Airlines Seek Policy Reforms, But Congress Is, Well, Busy

When it comes to bankruptcy, the U.S. airline industry has frequent filer status. All of the major carriers (except Southwest Airlines) have made at least one round trip through bankruptcy court.

This year, however, the industry is getting stronger. Thanks to a hefty fees for bags, flight changes and leg room, airlines are finding ways to squeeze out modest profits.

But airlines insist they remain over-taxed and over-regulated – and under-appreciated. On Tuesday, the industry's trade association – Airlines For America – invited journalists to the National Press Club to hear more about the case for a "national airline policy."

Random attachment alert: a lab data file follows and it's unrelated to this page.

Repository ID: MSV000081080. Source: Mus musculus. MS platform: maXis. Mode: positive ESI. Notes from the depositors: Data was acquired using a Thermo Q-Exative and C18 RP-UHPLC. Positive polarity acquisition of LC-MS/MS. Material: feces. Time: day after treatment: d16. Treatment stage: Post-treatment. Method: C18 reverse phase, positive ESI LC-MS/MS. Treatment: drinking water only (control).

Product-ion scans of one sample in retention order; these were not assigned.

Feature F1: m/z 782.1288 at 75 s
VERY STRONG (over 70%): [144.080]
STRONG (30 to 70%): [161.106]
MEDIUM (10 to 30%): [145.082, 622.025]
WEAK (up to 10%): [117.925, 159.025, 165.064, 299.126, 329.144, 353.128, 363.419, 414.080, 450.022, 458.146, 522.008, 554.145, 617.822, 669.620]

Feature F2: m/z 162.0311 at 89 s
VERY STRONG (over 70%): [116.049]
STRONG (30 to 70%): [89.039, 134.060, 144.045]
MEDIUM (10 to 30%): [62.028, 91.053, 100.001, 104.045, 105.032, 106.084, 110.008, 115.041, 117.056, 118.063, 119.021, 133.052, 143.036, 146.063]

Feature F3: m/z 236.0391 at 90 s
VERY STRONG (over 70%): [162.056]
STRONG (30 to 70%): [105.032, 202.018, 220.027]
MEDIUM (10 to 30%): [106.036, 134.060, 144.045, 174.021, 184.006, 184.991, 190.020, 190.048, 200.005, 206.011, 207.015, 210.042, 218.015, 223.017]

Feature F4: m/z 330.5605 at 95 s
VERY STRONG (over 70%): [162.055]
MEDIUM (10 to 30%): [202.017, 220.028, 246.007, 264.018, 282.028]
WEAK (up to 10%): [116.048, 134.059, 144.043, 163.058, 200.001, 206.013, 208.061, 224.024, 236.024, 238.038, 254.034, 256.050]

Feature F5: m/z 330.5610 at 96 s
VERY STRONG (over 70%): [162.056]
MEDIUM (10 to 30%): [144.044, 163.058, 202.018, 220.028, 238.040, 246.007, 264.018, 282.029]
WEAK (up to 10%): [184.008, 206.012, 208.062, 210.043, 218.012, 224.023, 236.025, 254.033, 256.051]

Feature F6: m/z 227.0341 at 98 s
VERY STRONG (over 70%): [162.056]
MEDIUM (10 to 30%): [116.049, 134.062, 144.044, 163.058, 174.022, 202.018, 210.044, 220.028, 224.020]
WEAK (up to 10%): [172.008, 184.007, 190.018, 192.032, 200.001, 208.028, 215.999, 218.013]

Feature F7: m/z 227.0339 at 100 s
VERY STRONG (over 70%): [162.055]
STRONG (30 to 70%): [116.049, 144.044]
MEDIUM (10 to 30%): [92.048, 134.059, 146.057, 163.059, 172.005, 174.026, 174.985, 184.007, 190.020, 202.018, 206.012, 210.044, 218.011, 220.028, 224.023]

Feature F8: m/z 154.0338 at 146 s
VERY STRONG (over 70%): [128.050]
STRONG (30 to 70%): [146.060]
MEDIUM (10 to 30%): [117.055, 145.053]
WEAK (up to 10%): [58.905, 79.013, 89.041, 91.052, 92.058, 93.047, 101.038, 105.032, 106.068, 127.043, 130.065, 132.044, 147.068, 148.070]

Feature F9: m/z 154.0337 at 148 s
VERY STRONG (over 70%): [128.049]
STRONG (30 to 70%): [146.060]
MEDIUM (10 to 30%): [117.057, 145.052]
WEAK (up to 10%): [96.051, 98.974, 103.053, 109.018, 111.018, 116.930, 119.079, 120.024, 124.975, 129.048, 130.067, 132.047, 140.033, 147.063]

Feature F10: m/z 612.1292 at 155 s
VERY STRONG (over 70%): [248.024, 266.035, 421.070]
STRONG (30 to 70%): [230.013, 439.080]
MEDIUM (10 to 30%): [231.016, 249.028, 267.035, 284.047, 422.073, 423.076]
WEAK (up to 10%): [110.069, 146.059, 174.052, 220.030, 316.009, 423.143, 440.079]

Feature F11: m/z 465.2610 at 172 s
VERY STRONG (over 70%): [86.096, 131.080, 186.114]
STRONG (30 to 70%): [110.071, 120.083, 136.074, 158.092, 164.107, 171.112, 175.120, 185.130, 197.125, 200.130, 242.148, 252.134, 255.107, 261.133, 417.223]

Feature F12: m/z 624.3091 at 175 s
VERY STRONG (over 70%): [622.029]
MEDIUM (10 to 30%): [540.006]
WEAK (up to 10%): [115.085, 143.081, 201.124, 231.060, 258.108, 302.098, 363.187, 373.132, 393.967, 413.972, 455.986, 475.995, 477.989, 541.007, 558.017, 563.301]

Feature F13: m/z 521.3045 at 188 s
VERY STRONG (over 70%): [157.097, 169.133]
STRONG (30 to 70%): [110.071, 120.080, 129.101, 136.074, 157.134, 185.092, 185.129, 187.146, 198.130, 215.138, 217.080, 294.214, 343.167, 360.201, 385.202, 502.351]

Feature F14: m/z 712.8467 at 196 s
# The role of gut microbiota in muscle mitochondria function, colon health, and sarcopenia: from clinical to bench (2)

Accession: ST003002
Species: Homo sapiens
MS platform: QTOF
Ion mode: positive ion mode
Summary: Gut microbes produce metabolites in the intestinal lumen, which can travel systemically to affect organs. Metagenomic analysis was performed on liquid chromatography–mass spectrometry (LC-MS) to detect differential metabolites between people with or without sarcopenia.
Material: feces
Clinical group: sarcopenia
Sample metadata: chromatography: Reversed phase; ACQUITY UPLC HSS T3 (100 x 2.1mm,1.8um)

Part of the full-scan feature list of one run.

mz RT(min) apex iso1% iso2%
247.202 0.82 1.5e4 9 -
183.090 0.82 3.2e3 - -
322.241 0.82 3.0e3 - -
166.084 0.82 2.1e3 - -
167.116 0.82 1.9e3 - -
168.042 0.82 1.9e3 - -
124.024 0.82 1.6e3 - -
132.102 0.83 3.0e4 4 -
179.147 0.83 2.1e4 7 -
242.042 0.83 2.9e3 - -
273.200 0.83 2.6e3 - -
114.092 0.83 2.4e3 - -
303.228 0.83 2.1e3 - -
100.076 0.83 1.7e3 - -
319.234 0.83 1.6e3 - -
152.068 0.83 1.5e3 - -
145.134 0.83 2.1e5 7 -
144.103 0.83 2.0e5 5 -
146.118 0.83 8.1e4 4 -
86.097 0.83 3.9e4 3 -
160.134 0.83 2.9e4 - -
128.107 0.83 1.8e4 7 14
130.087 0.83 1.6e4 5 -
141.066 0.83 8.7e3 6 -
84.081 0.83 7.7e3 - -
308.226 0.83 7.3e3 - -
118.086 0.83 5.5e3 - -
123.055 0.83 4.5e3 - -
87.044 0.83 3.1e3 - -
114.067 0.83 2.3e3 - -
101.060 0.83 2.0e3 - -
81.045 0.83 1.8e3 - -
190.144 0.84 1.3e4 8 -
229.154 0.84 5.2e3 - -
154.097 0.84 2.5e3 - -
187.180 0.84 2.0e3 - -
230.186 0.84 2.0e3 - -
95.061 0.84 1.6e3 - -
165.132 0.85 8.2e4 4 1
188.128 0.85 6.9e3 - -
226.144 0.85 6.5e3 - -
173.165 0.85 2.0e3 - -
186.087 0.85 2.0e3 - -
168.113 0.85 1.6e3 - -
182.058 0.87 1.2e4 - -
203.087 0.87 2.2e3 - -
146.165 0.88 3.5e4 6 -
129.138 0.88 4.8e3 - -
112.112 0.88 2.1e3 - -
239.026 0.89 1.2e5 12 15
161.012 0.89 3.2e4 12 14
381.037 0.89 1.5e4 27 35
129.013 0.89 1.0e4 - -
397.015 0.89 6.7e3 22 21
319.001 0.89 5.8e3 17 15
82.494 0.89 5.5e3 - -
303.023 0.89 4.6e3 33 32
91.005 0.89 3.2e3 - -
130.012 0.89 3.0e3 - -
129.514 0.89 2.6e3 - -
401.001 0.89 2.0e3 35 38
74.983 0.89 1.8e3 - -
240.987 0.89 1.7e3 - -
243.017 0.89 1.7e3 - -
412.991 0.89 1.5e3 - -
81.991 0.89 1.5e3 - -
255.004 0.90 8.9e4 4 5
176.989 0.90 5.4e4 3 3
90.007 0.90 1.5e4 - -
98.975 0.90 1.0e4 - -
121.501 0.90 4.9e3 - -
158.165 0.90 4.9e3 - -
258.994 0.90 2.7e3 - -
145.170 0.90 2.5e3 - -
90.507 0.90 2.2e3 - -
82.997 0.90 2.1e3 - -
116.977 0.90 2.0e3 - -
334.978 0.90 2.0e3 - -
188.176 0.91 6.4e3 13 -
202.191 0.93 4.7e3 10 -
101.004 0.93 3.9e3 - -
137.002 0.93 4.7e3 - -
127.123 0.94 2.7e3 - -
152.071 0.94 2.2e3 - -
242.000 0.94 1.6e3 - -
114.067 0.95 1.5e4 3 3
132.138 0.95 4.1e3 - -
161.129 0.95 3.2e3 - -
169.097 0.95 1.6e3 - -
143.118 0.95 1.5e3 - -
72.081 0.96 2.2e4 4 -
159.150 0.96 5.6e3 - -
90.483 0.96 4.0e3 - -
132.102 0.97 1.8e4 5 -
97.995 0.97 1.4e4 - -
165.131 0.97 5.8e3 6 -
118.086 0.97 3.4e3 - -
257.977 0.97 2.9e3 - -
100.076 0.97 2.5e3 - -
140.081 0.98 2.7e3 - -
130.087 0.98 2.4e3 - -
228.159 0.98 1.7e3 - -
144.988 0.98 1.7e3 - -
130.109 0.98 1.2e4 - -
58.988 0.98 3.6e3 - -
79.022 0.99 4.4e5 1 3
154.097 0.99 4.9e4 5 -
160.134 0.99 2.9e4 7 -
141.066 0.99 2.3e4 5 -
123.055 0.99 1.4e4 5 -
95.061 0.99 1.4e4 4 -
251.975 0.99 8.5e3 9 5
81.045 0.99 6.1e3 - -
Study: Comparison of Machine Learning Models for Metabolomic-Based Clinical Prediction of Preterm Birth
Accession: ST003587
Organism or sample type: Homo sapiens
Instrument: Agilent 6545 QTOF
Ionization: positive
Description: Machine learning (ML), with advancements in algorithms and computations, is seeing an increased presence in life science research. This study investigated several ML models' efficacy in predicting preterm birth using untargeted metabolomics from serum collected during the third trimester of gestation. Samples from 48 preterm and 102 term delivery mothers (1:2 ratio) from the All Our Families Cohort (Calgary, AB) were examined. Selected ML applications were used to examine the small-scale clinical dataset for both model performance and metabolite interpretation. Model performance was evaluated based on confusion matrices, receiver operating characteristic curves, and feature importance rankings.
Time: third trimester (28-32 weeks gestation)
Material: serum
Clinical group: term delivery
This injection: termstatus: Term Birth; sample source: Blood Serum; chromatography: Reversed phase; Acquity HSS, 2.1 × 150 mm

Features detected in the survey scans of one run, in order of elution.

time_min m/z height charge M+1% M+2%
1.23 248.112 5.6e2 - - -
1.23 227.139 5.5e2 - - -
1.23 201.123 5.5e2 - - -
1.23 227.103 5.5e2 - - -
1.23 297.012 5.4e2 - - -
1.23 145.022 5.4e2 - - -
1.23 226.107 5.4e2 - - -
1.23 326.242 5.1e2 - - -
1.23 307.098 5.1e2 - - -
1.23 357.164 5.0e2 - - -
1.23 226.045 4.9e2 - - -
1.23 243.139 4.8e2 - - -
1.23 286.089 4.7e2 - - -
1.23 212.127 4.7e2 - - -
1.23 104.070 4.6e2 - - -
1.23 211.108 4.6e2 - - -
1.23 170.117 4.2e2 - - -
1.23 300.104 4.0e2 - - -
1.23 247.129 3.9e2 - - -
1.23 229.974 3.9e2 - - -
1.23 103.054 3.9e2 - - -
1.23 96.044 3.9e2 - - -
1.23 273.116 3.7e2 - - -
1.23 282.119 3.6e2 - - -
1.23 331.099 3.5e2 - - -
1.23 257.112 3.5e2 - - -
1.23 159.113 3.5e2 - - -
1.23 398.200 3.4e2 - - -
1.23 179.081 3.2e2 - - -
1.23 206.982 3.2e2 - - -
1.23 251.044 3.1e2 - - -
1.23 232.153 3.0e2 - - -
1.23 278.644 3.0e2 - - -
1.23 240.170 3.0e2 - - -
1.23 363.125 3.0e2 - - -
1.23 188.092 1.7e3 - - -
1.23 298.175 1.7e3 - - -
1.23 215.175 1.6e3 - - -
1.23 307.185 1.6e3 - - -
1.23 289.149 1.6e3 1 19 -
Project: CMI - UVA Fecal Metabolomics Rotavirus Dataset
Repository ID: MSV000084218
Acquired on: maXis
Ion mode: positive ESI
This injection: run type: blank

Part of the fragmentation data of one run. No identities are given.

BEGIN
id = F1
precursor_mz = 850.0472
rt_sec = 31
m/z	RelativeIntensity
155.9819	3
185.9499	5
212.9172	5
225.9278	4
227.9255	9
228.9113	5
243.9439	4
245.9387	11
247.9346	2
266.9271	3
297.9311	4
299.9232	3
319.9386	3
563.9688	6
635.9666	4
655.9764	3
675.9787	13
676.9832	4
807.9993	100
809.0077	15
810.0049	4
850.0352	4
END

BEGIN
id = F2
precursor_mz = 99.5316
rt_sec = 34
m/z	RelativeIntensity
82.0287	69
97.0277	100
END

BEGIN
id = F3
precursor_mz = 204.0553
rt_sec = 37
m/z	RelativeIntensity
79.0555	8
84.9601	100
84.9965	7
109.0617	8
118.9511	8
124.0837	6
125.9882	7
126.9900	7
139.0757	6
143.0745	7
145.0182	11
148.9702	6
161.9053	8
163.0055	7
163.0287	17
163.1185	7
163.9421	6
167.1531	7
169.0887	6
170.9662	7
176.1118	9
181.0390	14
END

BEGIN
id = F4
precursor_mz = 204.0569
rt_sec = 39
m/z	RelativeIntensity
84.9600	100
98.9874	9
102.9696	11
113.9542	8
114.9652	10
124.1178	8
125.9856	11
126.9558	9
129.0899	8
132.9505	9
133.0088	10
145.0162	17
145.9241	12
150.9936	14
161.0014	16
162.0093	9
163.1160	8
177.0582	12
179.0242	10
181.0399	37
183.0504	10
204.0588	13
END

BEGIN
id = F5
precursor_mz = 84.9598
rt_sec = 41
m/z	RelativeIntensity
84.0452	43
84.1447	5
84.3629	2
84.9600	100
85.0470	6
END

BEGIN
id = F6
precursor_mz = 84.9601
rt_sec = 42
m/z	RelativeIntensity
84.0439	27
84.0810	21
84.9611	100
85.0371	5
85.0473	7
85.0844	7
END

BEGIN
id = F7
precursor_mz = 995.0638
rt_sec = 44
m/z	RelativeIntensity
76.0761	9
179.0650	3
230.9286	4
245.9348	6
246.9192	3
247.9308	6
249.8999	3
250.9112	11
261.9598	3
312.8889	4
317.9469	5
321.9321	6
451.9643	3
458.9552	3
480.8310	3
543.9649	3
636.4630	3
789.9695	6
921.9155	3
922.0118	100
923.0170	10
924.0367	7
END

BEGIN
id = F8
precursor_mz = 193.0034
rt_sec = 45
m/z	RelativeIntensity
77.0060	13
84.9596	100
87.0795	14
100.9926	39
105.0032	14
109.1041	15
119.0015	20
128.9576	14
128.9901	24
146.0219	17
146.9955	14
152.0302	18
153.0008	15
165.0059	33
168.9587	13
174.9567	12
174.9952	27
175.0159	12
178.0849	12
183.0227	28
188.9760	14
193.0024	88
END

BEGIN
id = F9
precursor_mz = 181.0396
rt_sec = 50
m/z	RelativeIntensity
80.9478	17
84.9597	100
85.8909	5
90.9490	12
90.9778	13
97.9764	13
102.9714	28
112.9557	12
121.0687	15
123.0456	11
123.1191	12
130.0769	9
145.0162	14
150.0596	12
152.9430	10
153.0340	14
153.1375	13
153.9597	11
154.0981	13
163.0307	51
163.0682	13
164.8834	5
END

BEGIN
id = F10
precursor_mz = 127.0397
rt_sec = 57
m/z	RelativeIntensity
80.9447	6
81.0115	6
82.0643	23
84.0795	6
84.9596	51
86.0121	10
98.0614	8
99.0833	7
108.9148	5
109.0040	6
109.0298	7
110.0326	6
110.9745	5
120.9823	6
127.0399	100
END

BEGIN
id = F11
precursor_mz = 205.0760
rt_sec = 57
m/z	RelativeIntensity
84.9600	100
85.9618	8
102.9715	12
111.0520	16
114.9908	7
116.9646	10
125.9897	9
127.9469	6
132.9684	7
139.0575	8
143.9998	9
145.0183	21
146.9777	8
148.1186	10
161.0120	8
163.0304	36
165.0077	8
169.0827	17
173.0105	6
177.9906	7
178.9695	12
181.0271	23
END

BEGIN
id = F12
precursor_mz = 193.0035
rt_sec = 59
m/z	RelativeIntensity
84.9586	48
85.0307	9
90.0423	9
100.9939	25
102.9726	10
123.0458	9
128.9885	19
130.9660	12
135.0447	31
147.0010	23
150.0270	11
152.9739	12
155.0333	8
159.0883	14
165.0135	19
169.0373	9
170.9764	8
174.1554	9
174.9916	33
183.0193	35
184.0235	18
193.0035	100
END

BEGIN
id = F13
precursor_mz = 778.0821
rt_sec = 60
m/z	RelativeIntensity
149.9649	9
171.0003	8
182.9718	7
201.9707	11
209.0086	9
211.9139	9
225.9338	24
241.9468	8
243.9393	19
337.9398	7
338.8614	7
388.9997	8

As part of a campaign for such a policy, Nick Calio, CEO of A4A, and Dave Barger, CEO of JetBlue, released a video, featuring the two of them kvetching about Congress. They say that for a $300 ticket, a passenger must pay $61 in federal taxes. "That's too high," Calio says.

The trade group wants Congress to: 1) cut aviation taxes 2) reduce regulation 3) update the air-traffic-control system 4) push for changes that would allow U.S. carriers to compete with foreign carriers and 5) develop more energy sources to reduce fuel costs.

A4A's latest plea for attention came at a bad time for lawmakers, who already were quite busy over on Capitol Hill – wrestling with the legislative joystick and perhaps pushing the entire economy into a nosedive.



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